Then the freshmen and sophomores came in to run the scout team. I lined up opposite a freshman WR named Brandon. He was about 5’9” and 140 pounds at the time. He had no speed, no quickness, no hands, no talent, and no clue about what I was about to do.

The hitch pass to him was a little high and a little slow. Not high enough that he had to jump, but high enough that he was completely prone. Not slow enough to pick off, but slow enough for me to get a full head of steam going. There are few things that a cornerback likes to see more than a completely exposed WR. So, I did what I was supposed to do.

I destroyed him.

I was a high-speed cruise missile. I was a wrecking crew. I was the Angel of Death disguised as a defensive back. I swear as God as my witness, I never unleashed this kind of fury in my life before.

Time slowed. It always does with stuff like this. The hit was loud. Gunshot loud. I felt his breath knocked completely out of him. I could see his body go completely limp before he hit the ground. The ball rolled harmlessly towards the sidelines where it tottered and came to a rest pointed at me.

For those of you who played football, you know what the perfect hit feels like. You get this instant feeling of giddiness that won’t subside. It’s orgasmic. Your body shakes incessantly and try as you might, you can’t get the grin off of your face.

Until you look down and see that he’s not moving. Heck, you’re not even sure if he’s breathing. Before you know it, the entire coaching and training staff is assembled around him. There’s a part of you that feels sick. There’s a part of you that wants to cry. But you can’t get that damned grin off your face.

Look, I know I wasn’t wrong for anything I did. Football is a contact sport. Going into it thinking you won’t get hit is ludicrous. It’s just that for once I had done everything right and I still felt like the worst person in the world. I saw what I was capable of doing and it scared the shit out of me.

Coach Thomas came and put his arm around me. “That was a hell of a hit, Donkey.”

“Yeah.” I muttered and walked away.

That was it. I paced by myself. Suddenly, Brandon’s eyes opened. He looked around and wiggled all his extremities. Nothing broken. Nothing torn. Just knocked unconscious. Eventually, he rolled over and threw up. Practice was over. No wind sprints. No hill climbs. Just shower and call it a day.

I didn’t feel right after that. I had a dull ache in my stomach that didn’t go away for months.

Then it got worse.

Thursday morning, the ambulances came to school. A student had fallen to the ground outside the student lounge and gone into a seizure. No one had to tell me who it was. I already knew.

I started to clean out my locker that day, thinking about what I was going to tell Coach besides, “I quit.” I mean, how do you keep playing after you do something like that to a kid? I’d hit opponents in games before and taken them out. Heck, I’d been knocked out of games before. This was different. This was a teammate. He wasn’t a friend or even an acquaintance, but he was still a teammate. You don’t do that to a teammate. You don't hit someone so hard that he eventually goes into seizures.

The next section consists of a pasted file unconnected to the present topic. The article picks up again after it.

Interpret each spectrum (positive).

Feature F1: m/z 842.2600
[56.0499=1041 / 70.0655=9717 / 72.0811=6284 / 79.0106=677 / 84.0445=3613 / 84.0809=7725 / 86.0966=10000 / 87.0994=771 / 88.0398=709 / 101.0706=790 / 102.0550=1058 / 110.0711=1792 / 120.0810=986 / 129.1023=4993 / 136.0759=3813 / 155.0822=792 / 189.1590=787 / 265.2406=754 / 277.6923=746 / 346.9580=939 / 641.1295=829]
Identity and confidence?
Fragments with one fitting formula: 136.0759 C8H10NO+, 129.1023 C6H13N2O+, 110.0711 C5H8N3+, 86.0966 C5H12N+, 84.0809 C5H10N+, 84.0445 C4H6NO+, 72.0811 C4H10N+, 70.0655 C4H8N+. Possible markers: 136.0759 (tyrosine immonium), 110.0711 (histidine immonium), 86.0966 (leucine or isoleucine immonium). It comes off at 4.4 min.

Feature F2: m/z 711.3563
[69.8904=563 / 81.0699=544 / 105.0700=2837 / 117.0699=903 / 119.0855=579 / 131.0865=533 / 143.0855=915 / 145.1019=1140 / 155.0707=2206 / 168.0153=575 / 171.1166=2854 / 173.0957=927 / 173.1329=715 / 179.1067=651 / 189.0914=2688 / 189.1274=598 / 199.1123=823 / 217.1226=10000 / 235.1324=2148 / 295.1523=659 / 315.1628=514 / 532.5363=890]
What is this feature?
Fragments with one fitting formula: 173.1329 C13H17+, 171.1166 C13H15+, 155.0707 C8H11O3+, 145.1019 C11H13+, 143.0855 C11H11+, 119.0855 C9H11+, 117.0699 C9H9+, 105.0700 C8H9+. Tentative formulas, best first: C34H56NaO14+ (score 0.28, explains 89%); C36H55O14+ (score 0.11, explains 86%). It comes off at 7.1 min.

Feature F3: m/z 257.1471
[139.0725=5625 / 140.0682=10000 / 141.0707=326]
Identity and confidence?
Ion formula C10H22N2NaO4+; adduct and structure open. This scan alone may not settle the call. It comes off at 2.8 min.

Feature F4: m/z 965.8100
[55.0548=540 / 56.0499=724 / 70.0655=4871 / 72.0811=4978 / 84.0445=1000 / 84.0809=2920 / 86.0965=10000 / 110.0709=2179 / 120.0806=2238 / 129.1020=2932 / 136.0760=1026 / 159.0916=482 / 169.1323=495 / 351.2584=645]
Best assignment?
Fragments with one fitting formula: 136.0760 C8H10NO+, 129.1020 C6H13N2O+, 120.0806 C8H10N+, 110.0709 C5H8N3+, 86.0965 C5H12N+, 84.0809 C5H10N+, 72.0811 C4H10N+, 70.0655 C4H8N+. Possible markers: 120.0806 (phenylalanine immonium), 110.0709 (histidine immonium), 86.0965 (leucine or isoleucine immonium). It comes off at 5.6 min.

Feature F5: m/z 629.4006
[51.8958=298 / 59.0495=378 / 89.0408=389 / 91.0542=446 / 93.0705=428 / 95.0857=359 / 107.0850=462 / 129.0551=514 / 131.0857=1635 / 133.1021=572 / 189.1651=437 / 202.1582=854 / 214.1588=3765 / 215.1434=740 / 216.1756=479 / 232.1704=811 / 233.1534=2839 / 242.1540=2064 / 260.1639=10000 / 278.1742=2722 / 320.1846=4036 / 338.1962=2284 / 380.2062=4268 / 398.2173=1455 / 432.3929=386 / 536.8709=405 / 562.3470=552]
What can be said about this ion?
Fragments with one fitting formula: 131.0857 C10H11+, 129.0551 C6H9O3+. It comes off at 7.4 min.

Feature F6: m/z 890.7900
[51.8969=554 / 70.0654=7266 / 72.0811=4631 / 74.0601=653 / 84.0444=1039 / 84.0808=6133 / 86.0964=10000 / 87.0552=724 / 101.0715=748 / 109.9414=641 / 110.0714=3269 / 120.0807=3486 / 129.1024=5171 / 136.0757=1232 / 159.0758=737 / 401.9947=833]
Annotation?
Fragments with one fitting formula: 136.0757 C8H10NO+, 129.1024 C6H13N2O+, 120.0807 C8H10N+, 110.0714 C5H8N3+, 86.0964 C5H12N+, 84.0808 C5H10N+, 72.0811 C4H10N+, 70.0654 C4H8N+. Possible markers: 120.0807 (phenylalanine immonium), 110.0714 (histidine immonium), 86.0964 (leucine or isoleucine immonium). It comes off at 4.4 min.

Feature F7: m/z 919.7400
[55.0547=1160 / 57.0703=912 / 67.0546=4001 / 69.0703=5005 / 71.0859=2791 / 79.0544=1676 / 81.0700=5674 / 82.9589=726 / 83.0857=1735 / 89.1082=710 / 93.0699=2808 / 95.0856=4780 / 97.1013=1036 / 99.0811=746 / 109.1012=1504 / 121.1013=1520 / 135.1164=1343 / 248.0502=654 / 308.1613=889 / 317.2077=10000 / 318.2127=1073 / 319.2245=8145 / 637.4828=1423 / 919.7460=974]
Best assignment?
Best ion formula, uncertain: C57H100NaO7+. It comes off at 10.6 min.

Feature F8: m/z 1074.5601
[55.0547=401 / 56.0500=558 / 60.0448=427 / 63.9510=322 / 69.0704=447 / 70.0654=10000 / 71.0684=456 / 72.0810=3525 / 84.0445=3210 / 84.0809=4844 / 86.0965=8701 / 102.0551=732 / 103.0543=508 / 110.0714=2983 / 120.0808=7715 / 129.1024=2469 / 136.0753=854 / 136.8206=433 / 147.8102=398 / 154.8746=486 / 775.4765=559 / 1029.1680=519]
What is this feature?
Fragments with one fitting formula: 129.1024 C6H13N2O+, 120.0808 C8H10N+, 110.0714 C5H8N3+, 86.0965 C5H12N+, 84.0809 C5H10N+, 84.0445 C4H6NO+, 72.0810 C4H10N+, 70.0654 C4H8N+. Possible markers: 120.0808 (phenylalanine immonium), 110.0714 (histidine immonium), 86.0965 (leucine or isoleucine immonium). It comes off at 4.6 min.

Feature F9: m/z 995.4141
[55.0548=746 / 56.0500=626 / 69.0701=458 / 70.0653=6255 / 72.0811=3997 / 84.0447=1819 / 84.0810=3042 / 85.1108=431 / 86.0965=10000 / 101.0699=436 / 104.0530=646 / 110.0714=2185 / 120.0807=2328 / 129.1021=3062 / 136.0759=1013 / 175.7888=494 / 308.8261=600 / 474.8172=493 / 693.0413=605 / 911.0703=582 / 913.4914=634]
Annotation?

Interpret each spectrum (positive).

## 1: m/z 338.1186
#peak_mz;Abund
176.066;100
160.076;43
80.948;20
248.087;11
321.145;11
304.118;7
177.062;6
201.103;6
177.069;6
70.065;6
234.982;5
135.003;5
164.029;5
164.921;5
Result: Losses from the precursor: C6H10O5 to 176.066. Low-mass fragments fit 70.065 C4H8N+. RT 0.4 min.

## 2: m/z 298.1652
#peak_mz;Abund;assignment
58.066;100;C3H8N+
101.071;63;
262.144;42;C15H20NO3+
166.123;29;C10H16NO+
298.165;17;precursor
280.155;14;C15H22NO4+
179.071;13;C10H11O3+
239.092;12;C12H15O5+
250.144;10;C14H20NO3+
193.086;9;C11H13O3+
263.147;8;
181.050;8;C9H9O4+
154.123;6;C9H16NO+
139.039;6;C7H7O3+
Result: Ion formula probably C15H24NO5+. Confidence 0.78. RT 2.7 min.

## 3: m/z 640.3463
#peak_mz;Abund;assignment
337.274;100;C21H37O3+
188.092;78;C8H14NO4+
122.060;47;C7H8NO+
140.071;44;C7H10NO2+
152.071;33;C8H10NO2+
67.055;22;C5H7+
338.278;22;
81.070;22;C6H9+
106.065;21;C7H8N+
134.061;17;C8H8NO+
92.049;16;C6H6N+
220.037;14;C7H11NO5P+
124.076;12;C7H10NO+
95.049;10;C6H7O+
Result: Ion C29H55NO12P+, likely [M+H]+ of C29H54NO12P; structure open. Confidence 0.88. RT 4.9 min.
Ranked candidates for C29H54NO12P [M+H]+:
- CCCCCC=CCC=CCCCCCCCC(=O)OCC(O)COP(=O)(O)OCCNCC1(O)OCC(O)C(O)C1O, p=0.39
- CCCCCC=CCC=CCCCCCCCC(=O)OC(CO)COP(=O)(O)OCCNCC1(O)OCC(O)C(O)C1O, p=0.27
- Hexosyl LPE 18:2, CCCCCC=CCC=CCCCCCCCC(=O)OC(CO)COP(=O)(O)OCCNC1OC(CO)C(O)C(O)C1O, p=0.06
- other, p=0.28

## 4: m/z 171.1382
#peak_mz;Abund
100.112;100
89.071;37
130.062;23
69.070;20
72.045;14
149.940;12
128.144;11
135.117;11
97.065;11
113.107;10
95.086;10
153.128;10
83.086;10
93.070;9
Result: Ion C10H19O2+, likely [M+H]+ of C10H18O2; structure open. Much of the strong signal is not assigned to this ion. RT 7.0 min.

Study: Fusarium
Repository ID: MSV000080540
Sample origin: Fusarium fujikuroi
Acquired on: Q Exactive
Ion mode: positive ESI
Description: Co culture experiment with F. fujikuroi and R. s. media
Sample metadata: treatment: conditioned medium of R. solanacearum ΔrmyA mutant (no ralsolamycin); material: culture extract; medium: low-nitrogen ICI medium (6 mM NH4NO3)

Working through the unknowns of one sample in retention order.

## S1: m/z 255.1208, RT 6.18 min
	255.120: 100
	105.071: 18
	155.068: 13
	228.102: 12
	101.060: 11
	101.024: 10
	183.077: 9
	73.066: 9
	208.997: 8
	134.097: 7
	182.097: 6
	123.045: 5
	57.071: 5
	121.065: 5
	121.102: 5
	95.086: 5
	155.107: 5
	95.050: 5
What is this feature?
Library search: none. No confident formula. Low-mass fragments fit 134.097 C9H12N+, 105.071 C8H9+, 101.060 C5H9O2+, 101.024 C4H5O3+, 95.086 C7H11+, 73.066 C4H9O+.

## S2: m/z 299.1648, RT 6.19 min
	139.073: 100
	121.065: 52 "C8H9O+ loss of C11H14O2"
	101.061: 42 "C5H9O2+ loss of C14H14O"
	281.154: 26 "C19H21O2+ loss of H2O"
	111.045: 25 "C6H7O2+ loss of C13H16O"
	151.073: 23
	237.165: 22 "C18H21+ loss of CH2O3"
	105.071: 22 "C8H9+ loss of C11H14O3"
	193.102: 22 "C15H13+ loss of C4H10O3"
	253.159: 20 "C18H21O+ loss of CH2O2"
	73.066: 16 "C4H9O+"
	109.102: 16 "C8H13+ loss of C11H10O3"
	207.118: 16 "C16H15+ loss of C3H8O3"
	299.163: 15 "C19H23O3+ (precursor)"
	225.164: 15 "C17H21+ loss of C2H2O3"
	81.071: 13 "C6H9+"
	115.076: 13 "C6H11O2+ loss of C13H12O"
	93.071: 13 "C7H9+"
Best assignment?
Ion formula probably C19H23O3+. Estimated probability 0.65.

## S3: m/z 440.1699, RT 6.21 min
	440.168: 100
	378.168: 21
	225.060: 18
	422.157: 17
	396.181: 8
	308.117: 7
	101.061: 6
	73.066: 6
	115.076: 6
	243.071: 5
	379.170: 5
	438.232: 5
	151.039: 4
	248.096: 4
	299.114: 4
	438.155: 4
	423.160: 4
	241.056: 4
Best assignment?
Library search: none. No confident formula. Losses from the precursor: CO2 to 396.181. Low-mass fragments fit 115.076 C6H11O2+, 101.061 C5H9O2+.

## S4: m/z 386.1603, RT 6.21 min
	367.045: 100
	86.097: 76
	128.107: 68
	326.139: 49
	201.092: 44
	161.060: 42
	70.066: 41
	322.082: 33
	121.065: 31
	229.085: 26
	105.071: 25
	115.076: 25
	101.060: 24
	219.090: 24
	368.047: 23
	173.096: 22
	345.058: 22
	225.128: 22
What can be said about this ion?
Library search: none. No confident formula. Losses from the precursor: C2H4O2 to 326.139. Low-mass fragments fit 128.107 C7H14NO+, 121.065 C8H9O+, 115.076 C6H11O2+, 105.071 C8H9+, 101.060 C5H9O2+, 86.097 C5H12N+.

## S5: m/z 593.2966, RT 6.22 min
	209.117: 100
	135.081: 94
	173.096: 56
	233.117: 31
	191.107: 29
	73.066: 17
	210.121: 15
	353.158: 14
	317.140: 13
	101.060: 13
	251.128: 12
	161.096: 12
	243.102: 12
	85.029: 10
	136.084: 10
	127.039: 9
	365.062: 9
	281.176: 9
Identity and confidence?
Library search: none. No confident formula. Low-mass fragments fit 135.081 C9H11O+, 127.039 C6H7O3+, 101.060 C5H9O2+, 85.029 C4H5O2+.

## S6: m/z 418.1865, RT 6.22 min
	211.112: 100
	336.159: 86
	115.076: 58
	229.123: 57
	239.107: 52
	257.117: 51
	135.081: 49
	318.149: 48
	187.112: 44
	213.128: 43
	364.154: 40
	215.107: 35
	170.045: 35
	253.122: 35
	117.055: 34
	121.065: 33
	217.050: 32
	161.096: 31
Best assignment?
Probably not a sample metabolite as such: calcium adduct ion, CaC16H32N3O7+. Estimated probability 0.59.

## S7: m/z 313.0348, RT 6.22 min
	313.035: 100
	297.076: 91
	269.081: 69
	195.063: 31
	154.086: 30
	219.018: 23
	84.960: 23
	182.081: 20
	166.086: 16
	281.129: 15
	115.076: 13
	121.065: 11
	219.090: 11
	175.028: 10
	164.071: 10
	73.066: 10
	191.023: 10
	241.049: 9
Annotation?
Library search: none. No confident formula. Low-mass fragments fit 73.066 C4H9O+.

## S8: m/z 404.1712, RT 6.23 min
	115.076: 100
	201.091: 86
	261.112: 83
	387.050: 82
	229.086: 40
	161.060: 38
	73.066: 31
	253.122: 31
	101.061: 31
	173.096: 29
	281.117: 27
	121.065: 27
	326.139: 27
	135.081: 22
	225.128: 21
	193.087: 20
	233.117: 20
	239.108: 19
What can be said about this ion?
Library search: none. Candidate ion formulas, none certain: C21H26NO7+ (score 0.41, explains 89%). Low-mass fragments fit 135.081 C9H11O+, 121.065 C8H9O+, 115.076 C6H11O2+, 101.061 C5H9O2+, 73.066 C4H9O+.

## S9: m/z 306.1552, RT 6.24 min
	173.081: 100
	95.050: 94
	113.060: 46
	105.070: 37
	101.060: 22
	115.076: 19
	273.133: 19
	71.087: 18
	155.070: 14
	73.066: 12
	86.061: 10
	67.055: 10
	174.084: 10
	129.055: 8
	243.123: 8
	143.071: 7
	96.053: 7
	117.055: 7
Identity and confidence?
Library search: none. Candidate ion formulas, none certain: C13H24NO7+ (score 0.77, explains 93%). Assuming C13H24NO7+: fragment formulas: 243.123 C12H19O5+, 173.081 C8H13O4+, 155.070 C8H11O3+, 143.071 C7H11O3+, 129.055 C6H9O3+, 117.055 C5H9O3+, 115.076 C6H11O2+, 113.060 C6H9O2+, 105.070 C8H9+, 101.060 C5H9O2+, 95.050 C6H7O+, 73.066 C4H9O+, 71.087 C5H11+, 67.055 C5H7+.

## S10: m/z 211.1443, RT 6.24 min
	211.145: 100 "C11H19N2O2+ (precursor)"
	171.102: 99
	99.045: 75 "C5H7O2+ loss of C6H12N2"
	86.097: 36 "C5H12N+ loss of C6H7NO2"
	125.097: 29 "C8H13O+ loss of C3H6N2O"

The guys came into the locker room before practice and saw me there. It was epilepsy, they said. Ran in his family. The hit had nothing to do with it.

So I didn’t quit. I played the rest of the year, but I didn’t like it that much. I didn’t like myself too much for a while, either. I couldn’t bring myself to really unload on anyone in a game again.

When I was a kid, I skipped a grade. I was always the smallest guy in class until puberty kicked in. I got picked on, bullied, and teased from first grade through junior year in high school. I always wished I was tougher, so people would leave me alone. All my life, I wanted to be tough. That year, senior year, was my year to be tough. Only, the strange thing is, it didn’t suit me. I wasn’t the hard-ass football guy. I was just a regular kid who wanted to have fun on the football field. That hit showed me everything I needed to know about myself.

My senior year in college, I went back for homecoming and ended up at a party where Brandon was. I walked in the door and before I could say anything, he looked at me and said, “You hit me so hard.” It had been four years and he was still thinking about it. It’s been 19 years and I’m still thinking about it. I’m sure if I were to run into him again on the streets, it would be the first thing he said to me.

So, why am I writing about this? I don’t know. It’s a Tuesday. It’s October. And there’s still a little part of me that feels sick about all this.